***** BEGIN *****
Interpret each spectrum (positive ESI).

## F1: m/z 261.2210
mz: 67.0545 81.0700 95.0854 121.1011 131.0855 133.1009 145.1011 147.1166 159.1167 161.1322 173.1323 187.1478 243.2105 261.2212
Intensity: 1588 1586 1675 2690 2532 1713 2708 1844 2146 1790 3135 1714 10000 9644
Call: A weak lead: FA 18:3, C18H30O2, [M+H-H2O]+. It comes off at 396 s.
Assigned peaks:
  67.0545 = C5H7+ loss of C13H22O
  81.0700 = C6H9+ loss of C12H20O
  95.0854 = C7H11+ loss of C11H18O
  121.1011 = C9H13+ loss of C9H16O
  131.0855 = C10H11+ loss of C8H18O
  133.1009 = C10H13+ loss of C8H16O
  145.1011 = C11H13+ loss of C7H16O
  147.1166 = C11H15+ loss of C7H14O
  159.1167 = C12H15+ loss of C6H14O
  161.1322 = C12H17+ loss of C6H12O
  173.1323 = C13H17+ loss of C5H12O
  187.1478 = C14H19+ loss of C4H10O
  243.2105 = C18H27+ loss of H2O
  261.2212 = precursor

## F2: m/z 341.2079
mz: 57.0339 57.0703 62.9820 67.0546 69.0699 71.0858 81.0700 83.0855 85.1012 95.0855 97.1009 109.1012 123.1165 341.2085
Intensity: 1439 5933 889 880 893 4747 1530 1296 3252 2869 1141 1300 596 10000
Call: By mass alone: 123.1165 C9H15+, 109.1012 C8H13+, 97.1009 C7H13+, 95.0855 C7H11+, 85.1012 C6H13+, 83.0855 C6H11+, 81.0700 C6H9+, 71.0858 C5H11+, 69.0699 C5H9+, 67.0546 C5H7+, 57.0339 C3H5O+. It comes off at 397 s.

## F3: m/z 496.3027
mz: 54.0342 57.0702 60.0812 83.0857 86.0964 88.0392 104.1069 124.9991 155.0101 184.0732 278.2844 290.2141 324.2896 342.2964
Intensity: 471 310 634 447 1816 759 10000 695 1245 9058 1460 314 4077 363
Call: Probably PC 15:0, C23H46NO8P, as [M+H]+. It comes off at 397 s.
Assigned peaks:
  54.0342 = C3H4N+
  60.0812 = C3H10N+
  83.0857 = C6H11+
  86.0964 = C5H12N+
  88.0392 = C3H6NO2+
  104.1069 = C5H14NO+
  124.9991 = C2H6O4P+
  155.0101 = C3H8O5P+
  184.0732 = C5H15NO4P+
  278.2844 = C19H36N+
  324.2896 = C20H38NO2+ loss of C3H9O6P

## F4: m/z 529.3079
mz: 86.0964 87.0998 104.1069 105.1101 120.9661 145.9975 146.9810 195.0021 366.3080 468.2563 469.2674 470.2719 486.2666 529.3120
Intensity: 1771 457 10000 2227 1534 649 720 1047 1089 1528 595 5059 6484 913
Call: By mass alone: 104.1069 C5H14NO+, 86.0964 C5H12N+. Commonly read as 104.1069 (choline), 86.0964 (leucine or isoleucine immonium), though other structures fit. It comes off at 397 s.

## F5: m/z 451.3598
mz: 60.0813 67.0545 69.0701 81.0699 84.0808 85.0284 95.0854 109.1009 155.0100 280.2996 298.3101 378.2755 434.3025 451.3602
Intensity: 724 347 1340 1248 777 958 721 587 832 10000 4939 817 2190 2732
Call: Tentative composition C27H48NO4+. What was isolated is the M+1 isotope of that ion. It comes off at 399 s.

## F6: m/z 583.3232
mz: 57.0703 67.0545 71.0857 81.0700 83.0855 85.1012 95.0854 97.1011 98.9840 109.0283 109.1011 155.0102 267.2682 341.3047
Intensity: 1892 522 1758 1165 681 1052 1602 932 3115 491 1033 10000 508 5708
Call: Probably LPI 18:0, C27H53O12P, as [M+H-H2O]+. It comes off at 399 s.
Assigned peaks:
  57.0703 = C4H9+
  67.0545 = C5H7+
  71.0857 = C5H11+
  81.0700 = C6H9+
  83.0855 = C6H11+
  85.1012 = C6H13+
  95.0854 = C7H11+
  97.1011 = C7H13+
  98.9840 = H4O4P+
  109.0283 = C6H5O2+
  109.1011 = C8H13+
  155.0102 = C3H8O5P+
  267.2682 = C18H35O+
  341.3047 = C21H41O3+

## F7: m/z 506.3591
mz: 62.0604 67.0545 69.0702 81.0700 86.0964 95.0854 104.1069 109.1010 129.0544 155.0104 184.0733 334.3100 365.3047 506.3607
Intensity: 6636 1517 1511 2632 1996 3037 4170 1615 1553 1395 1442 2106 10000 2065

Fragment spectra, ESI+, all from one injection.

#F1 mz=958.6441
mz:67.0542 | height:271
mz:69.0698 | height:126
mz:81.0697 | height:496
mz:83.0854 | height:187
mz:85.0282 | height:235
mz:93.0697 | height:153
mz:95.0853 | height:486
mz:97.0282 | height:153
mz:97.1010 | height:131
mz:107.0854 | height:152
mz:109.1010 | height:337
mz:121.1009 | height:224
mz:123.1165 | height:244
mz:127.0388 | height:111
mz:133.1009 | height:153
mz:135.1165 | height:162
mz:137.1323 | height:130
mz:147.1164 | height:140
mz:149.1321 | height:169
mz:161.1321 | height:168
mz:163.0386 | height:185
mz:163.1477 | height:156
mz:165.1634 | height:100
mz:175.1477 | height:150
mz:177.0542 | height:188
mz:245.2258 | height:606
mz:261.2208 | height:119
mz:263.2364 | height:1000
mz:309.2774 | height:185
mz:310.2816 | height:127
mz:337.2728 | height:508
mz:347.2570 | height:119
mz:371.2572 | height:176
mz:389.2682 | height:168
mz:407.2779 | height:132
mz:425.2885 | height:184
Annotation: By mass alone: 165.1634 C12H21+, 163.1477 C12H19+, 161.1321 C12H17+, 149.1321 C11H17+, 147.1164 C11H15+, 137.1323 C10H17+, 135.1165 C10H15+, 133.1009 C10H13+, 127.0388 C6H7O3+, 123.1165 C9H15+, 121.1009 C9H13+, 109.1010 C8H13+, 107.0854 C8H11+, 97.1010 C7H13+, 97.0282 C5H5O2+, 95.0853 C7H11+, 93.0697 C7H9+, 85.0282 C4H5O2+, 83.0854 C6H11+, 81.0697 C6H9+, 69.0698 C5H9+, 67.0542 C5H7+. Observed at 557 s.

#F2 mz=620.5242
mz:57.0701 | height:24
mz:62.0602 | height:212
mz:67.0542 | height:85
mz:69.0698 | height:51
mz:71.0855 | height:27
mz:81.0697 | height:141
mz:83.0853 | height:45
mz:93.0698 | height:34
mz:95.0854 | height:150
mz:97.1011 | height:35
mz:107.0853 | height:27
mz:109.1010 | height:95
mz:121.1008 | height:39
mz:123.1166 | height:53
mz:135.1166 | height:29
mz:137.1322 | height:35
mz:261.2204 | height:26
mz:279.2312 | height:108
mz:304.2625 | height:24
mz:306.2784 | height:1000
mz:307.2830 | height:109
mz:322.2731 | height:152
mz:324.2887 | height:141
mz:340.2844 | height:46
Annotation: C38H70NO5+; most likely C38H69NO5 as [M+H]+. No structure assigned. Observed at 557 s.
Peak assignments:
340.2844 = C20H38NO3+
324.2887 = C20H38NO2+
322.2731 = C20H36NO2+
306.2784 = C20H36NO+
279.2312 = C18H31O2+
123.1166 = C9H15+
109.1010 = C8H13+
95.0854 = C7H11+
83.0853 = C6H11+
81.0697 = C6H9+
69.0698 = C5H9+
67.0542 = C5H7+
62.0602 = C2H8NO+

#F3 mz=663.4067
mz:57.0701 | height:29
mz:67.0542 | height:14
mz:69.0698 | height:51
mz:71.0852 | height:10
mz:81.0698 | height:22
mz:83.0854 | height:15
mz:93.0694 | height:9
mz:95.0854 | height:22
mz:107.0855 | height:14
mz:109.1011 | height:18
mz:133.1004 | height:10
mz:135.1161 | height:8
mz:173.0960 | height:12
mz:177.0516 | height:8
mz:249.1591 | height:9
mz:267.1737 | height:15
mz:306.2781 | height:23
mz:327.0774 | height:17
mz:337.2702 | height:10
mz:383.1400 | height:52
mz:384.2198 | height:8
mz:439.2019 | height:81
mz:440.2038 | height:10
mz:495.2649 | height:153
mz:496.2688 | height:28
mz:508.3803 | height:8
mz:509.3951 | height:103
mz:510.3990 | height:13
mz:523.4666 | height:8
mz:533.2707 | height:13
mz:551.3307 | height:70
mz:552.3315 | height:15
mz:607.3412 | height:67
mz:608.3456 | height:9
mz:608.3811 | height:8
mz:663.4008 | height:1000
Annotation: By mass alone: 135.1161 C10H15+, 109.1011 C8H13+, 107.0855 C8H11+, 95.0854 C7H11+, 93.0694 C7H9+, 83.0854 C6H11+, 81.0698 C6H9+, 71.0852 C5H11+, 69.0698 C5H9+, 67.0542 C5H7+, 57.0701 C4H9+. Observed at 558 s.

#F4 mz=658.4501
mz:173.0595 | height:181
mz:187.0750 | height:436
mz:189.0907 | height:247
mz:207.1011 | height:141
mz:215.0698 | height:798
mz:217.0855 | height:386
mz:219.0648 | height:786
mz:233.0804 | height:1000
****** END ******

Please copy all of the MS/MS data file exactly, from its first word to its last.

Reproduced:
Interpret each spectrum (positive ESI).

## F1: m/z 261.2210
mz: 67.0545 81.0700 95.0854 121.1011 131.0855 133.1009 145.1011 147.1166 159.1167 161.1322 173.1323 187.1478 243.2105 261.2212
Intensity: 1588 1586 1675 2690 2532 1713 2708 1844 2146 1790 3135 1714 10000 9644
Call: A weak lead: FA 18:3, C18H30O2, [M+H-H2O]+. It comes off at 396 s.
Assigned peaks:
  67.0545 = C5H7+ loss of C13H22O
  81.0700 = C6H9+ loss of C12H20O
  95.0854 = C7H11+ loss of C11H18O
  121.1011 = C9H13+ loss of C9H16O
  131.0855 = C10H11+ loss of C8H18O
  133.1009 = C10H13+ loss of C8H16O
  145.1011 = C11H13+ loss of C7H16O
  147.1166 = C11H15+ loss of C7H14O
  159.1167 = C12H15+ loss of C6H14O
  161.1322 = C12H17+ loss of C6H12O
  173.1323 = C13H17+ loss of C5H12O
  187.1478 = C14H19+ loss of C4H10O
  243.2105 = C18H27+ loss of H2O
  261.2212 = precursor

## F2: m/z 341.2079
mz: 57.0339 57.0703 62.9820 67.0546 69.0699 71.0858 81.0700 83.0855 85.1012 95.0855 97.1009 109.1012 123.1165 341.2085
Intensity: 1439 5933 889 880 893 4747 1530 1296 3252 2869 1141 1300 596 10000
Call: By mass alone: 123.1165 C9H15+, 109.1012 C8H13+, 97.1009 C7H13+, 95.0855 C7H11+, 85.1012 C6H13+, 83.0855 C6H11+, 81.0700 C6H9+, 71.0858 C5H11+, 69.0699 C5H9+, 67.0546 C5H7+, 57.0339 C3H5O+. It comes off at 397 s.

## F3: m/z 496.3027
mz: 54.0342 57.0702 60.0812 83.0857 86.0964 88.0392 104.1069 124.9991 155.0101 184.0732 278.2844 290.2141 324.2896 342.2964
Intensity: 471 310 634 447 1816 759 10000 695 1245 9058 1460 314 4077 363
Call: Probably PC 15:0, C23H46NO8P, as [M+H]+. It comes off at 397 s.
Assigned peaks:
  54.0342 = C3H4N+
  60.0812 = C3H10N+
  83.0857 = C6H11+
  86.0964 = C5H12N+
  88.0392 = C3H6NO2+
  104.1069 = C5H14NO+
  124.9991 = C2H6O4P+
  155.0101 = C3H8O5P+
  184.0732 = C5H15NO4P+
  278.2844 = C19H36N+
  324.2896 = C20H38NO2+ loss of C3H9O6P

## F4: m/z 529.3079
mz: 86.0964 87.0998 104.1069 105.1101 120.9661 145.9975 146.9810 195.0021 366.3080 468.2563 469.2674 470.2719 486.2666 529.3120
Intensity: 1771 457 10000 2227 1534 649 720 1047 1089 1528 595 5059 6484 913
Call: By mass alone: 104.1069 C5H14NO+, 86.0964 C5H12N+. Commonly read as 104.1069 (choline), 86.0964 (leucine or isoleucine immonium), though other structures fit. It comes off at 397 s.

## F5: m/z 451.3598
mz: 60.0813 67.0545 69.0701 81.0699 84.0808 85.0284 95.0854 109.1009 155.0100 280.2996 298.3101 378.2755 434.3025 451.3602
Intensity: 724 347 1340 1248 777 958 721 587 832 10000 4939 817 2190 2732
Call: Tentative composition C27H48NO4+. What was isolated is the M+1 isotope of that ion. It comes off at 399 s.

## F6: m/z 583.3232
mz: 57.0703 67.0545 71.0857 81.0700 83.0855 85.1012 95.0854 97.1011 98.9840 109.0283 109.1011 155.0102 267.2682 341.3047
Intensity: 1892 522 1758 1165 681 1052 1602 932 3115 491 1033 10000 508 5708
Call: Probably LPI 18:0, C27H53O12P, as [M+H-H2O]+. It comes off at 399 s.
Assigned peaks:
  57.0703 = C4H9+
  67.0545 = C5H7+
  71.0857 = C5H11+
  81.0700 = C6H9+
  83.0855 = C6H11+
  85.1012 = C6H13+
  95.0854 = C7H11+
  97.1011 = C7H13+
  98.9840 = H4O4P+
  109.0283 = C6H5O2+
  109.1011 = C8H13+
  155.0102 = C3H8O5P+
  267.2682 = C18H35O+
  341.3047 = C21H41O3+

## F7: m/z 506.3591
mz: 62.0604 67.0545 69.0702 81.0700 86.0964 95.0854 104.1069 109.1010 129.0544 155.0104 184.0733 334.3100 365.3047 506.3607
Intensity: 6636 1517 1511 2632 1996 3037 4170 1615 1553 1395 1442 2106 10000 2065

Fragment spectra, ESI+, all from one injection.

#F1 mz=958.6441
mz:67.0542 | height:271
mz:69.0698 | height:126
mz:81.0697 | height:496
mz:83.0854 | height:187
mz:85.0282 | height:235
mz:93.0697 | height:153
mz:95.0853 | height:486
mz:97.0282 | height:153
mz:97.1010 | height:131
mz:107.0854 | height:152
mz:109.1010 | height:337
mz:121.1009 | height:224
mz:123.1165 | height:244
mz:127.0388 | height:111
mz:133.1009 | height:153
mz:135.1165 | height:162
mz:137.1323 | height:130
mz:147.1164 | height:140
mz:149.1321 | height:169
mz:161.1321 | height:168
mz:163.0386 | height:185
mz:163.1477 | height:156
mz:165.1634 | height:100
mz:175.1477 | height:150
mz:177.0542 | height:188
mz:245.2258 | height:606
mz:261.2208 | height:119
mz:263.2364 | height:1000
mz:309.2774 | height:185
mz:310.2816 | height:127
mz:337.2728 | height:508
mz:347.2570 | height:119
mz:371.2572 | height:176
mz:389.2682 | height:168
mz:407.2779 | height:132
mz:425.2885 | height:184
Annotation: By mass alone: 165.1634 C12H21+, 163.1477 C12H19+, 161.1321 C12H17+, 149.1321 C11H17+, 147.1164 C11H15+, 137.1323 C10H17+, 135.1165 C10H15+, 133.1009 C10H13+, 127.0388 C6H7O3+, 123.1165 C9H15+, 121.1009 C9H13+, 109.1010 C8H13+, 107.0854 C8H11+, 97.1010 C7H13+, 97.0282 C5H5O2+, 95.0853 C7H11+, 93.0697 C7H9+, 85.0282 C4H5O2+, 83.0854 C6H11+, 81.0697 C6H9+, 69.0698 C5H9+, 67.0542 C5H7+. Observed at 557 s.

#F2 mz=620.5242
mz:57.0701 | height:24
mz:62.0602 | height:212
mz:67.0542 | height:85
mz:69.0698 | height:51
mz:71.0855 | height:27
mz:81.0697 | height:141
mz:83.0853 | height:45
mz:93.0698 | height:34
mz:95.0854 | height:150
mz:97.1011 | height:35
mz:107.0853 | height:27
mz:109.1010 | height:95
mz:121.1008 | height:39
mz:123.1166 | height:53
mz:135.1166 | height:29
mz:137.1322 | height:35
mz:261.2204 | height:26
mz:279.2312 | height:108
mz:304.2625 | height:24
mz:306.2784 | height:1000
mz:307.2830 | height:109
mz:322.2731 | height:152
mz:324.2887 | height:141
mz:340.2844 | height:46
Annotation: C38H70NO5+; most likely C38H69NO5 as [M+H]+. No structure assigned. Observed at 557 s.
Peak assignments:
340.2844 = C20H38NO3+
324.2887 = C20H38NO2+
322.2731 = C20H36NO2+
306.2784 = C20H36NO+
279.2312 = C18H31O2+
123.1166 = C9H15+
109.1010 = C8H13+
95.0854 = C7H11+
83.0853 = C6H11+
81.0697 = C6H9+
69.0698 = C5H9+
67.0542 = C5H7+
62.0602 = C2H8NO+

#F3 mz=663.4067
mz:57.0701 | height:29
mz:67.0542 | height:14
mz:69.0698 | height:51
mz:71.0852 | height:10
mz:81.0698 | height:22
mz:83.0854 | height:15
mz:93.0694 | height:9
mz:95.0854 | height:22
mz:107.0855 | height:14
mz:109.1011 | height:18
mz:133.1004 | height:10
mz:135.1161 | height:8
mz:173.0960 | height:12
mz:177.0516 | height:8
mz:249.1591 | height:9
mz:267.1737 | height:15
mz:306.2781 | height:23
mz:327.0774 | height:17
mz:337.2702 | height:10
mz:383.1400 | height:52
mz:384.2198 | height:8
mz:439.2019 | height:81
mz:440.2038 | height:10
mz:495.2649 | height:153
mz:496.2688 | height:28
mz:508.3803 | height:8
mz:509.3951 | height:103
mz:510.3990 | height:13
mz:523.4666 | height:8
mz:533.2707 | height:13
mz:551.3307 | height:70
mz:552.3315 | height:15
mz:607.3412 | height:67
mz:608.3456 | height:9
mz:608.3811 | height:8
mz:663.4008 | height:1000
Annotation: By mass alone: 135.1161 C10H15+, 109.1011 C8H13+, 107.0855 C8H11+, 95.0854 C7H11+, 93.0694 C7H9+, 83.0854 C6H11+, 81.0698 C6H9+, 71.0852 C5H11+, 69.0698 C5H9+, 67.0542 C5H7+, 57.0701 C4H9+. Observed at 558 s.

#F4 mz=658.4501
mz:173.0595 | height:181
mz:187.0750 | height:436
mz:189.0907 | height:247
mz:207.1011 | height:141
mz:215.0698 | height:798
mz:217.0855 | height:386
mz:219.0648 | height:786
mz:233.0804 | height:1000